What does this mean? I hear it often, but not sure what its meaning is. I think it means to believe what they are saying without proof.

  • It's more like believing what they say without needing proof.
    – Marthaª
    Apr 12, 2011 at 21:52
  • 4
    Isn't "something" used more frequently here than "someone"? Apr 13, 2011 at 0:10
  • Is it maybe related to playing cards which have backs and faces? I'm not a native speaker, so it is just a wild guess Apr 13, 2011 at 12:40

6 Answers 6


The opposite of "taking at face value" is to look for a hidden meaning or ulterior motives. Are they lying? Is this a trick? "Face value" means that there is nothing more than meets the eye and digging deeper isn't likely to reveal anything interesting.


The derivation of "face value" in this sense most likely has to do with the phrase as used in talking about currency: the value of a coin or bill is directly apparent from the numbers printed on it.

So it means taking the meaning of someone's speech or actions directly. (w/o looking for hidden meanings as the other answerers have said)

  • I wouldn't be surprised if this phrase had its origins in Ancient Greece.
    – Sam
    Apr 13, 2011 at 0:17
  • I believe that the complete answer is a combination of the one from @mrhen and this one.
    – TecBrat
    Aug 28, 2012 at 1:14

To take something at face value means to believe what is being said without looking for deeper meanings or hidden agendas.


Well, I couldn't take this question at face value and had to dig deeper (inspired by @sibbaldiopsis' answer).

There were two U.S. Supreme Court cases, Mandeville vs. Welch, 1820, and Lines vs. Sminth, 1851 that spoke of promissory notes needing to have the words "value received" written upon their faces. Could be some connection here.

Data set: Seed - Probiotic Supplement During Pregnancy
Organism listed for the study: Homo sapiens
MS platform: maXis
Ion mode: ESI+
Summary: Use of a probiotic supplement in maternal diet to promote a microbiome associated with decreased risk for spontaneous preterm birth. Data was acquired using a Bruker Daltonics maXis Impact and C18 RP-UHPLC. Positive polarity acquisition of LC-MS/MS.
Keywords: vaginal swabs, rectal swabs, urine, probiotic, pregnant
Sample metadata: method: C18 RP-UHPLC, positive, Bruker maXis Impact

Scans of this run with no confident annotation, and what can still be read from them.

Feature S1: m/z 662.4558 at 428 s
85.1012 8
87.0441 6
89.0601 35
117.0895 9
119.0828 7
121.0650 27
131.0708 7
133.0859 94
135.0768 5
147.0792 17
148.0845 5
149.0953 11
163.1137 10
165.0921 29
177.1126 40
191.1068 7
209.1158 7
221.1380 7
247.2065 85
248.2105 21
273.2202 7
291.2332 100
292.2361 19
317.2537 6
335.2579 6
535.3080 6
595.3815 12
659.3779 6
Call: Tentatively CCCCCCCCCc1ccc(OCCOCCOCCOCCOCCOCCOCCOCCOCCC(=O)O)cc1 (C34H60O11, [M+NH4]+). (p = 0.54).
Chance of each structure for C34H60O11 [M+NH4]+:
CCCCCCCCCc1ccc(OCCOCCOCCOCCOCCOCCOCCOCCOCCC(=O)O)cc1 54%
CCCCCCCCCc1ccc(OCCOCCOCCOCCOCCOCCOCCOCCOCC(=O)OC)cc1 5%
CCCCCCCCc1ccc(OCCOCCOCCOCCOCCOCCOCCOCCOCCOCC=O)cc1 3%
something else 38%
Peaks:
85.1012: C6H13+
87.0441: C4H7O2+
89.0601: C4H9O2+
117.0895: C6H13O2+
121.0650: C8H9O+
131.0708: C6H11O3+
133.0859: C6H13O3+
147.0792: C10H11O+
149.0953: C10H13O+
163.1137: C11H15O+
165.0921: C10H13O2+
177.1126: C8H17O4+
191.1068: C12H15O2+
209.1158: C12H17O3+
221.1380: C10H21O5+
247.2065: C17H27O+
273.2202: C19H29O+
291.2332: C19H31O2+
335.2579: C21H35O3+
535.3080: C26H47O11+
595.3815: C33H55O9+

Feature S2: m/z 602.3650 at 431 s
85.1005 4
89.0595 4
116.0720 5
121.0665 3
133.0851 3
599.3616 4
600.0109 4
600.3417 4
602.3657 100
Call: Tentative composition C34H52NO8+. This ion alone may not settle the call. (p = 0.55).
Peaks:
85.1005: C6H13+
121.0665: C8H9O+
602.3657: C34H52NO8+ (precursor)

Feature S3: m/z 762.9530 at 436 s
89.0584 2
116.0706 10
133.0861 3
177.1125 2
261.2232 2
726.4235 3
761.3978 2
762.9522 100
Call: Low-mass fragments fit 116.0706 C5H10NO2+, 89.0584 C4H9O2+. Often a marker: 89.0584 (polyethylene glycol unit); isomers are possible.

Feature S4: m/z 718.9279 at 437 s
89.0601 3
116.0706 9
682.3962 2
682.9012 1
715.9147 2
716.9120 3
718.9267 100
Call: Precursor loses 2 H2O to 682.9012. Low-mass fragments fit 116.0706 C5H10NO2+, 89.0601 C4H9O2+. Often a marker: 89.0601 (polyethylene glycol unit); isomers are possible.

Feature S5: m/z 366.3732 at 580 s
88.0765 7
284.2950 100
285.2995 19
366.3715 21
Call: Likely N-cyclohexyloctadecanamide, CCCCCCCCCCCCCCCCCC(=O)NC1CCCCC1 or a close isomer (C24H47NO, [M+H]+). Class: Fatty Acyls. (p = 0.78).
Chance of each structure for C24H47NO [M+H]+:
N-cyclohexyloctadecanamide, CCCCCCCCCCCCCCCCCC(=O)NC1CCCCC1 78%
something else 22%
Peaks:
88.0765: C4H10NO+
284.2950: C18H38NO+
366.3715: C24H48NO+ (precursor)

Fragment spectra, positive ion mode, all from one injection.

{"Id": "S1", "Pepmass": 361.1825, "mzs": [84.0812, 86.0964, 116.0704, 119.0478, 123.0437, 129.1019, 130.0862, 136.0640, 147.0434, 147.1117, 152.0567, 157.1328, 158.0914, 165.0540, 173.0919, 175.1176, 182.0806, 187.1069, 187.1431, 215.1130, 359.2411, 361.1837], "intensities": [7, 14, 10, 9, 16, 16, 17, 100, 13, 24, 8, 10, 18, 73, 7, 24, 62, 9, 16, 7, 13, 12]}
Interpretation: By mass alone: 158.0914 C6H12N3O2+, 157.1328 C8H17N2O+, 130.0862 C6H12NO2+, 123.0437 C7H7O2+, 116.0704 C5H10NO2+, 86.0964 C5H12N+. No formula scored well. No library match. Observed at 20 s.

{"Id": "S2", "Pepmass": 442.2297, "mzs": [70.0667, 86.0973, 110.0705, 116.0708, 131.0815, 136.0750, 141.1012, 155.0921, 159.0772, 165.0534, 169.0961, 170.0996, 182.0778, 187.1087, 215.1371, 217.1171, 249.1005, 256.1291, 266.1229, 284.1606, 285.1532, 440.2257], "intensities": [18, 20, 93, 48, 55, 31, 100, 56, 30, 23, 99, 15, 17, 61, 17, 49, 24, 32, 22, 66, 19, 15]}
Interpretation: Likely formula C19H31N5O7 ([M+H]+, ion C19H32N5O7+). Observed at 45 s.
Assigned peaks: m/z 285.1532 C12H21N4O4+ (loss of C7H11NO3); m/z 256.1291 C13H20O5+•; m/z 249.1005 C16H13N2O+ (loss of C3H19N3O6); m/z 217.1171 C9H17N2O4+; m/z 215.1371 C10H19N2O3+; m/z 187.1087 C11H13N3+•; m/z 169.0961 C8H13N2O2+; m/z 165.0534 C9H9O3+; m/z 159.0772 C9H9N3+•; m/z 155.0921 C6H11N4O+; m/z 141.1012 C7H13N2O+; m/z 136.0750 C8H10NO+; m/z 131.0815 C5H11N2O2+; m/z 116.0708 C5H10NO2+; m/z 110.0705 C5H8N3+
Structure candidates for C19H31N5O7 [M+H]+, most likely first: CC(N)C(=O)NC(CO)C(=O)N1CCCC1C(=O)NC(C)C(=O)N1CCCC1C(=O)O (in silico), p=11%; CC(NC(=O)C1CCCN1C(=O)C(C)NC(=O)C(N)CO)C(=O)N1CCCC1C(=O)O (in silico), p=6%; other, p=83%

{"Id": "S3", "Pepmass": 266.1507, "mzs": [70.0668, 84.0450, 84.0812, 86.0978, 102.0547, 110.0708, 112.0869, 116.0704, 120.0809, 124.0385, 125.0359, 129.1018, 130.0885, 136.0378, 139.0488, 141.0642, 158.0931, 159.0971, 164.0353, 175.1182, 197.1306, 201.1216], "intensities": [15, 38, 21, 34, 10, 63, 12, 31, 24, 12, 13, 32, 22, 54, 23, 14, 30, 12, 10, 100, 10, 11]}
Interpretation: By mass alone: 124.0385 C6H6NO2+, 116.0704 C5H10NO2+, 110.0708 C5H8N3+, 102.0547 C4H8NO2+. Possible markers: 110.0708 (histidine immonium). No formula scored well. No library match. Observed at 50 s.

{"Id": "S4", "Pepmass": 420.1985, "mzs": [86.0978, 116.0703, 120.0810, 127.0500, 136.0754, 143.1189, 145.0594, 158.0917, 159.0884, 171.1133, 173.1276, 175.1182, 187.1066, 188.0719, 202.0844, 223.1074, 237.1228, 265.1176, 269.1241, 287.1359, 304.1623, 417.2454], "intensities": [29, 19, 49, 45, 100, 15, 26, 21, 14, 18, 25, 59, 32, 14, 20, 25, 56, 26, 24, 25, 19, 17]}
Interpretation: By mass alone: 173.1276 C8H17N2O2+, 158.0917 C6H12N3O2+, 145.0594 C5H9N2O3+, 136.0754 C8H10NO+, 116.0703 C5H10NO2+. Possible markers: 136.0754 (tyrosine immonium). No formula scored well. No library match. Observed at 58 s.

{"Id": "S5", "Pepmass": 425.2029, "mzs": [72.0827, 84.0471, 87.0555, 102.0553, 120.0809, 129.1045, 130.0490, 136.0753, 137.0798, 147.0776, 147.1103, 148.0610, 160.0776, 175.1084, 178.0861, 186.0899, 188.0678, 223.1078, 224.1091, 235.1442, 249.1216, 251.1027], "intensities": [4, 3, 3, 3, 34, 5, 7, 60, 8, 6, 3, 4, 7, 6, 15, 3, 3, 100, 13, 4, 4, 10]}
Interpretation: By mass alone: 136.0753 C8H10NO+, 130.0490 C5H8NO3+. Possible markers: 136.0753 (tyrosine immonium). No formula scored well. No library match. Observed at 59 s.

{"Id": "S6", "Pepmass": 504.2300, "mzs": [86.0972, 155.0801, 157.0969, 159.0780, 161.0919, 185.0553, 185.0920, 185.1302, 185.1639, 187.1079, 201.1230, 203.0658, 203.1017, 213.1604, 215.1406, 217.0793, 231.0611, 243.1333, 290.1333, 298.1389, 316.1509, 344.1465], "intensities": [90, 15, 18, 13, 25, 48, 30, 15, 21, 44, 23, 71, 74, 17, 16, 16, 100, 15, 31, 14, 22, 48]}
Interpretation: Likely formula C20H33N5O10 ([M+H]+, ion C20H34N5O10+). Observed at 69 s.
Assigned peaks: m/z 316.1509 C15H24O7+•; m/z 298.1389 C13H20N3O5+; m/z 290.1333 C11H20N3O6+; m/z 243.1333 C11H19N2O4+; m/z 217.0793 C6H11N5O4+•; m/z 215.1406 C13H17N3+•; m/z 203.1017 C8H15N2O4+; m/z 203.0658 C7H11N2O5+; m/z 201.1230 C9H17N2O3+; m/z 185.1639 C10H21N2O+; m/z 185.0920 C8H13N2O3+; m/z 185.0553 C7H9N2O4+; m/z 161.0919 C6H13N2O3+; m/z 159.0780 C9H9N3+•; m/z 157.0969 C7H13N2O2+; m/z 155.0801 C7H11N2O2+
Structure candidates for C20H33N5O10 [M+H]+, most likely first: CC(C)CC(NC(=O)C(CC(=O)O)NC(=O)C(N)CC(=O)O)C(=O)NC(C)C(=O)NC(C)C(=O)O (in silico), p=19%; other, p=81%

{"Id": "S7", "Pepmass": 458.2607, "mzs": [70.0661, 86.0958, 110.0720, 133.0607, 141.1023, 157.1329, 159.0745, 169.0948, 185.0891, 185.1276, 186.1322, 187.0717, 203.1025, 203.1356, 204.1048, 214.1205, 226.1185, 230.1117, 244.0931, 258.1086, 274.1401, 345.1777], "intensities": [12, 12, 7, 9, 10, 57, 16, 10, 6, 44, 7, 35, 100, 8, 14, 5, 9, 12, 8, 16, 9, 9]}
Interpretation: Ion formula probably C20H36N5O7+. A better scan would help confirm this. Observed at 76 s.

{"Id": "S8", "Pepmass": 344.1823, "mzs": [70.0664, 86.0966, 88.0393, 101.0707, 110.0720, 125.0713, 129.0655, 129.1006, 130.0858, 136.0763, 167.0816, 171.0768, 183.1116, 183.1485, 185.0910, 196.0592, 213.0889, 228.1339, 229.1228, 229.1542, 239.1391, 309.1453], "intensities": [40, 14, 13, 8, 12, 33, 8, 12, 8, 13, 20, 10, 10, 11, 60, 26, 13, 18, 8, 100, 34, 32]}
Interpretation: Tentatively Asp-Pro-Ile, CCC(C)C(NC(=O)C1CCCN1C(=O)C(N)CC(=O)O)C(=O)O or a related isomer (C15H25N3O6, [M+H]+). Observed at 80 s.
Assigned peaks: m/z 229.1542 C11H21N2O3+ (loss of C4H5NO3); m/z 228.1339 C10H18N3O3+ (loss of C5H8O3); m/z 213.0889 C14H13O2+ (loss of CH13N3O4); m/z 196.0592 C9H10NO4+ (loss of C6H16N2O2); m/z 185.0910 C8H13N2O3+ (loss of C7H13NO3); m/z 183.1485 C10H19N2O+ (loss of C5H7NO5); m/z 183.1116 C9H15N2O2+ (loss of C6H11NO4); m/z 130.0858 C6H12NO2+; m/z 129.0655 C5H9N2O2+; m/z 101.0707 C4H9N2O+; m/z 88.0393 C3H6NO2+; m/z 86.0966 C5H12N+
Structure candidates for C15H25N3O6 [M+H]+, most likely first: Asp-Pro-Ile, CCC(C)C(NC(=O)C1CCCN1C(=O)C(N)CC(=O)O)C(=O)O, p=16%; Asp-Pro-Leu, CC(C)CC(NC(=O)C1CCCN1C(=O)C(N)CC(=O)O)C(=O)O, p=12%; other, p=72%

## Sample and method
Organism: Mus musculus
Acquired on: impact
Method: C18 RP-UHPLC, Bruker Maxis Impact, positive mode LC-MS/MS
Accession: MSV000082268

The first instance of the exact phrase I could find in print was from Mason's Coin and Stamp Collectors' Magazine, 1870, referring specifically to the face value printed on postage stamps (in contrast to the value of the stamp to a collector).


The first instance of the term used for money I found was from Folsom's Logical Bookkeeping, 1873:

Currency too—the bank-note and greenback—has its face-value, which is its printed amount .

The first figurative use of the phrase I found, the most common way it is used today, was from O. F. Cook's 1891, Papers on Myriopoda:



I agree with Sibbaldiopsis above. My guess is that it goes back to Greek or Roman times. The rulers wanted to establish "fiat" currency rather than currency based on the commodity value of gold or silver. The ruler, whose face, a symbol of his authority, was on the coin, simply declared the value of the currency and expected merchants and consumers to trade with it at that value. In this way, debased currency could enable the ruler to increase the money supply without being tied to the intrinsic value of metals.

The currency we use today is "fiat" currency.


To take something at face value is the believe that what the person is saying is truth and rather than looking for the hidden meaning it's not understanding the bigger picture or motive behind what the person is actually saying.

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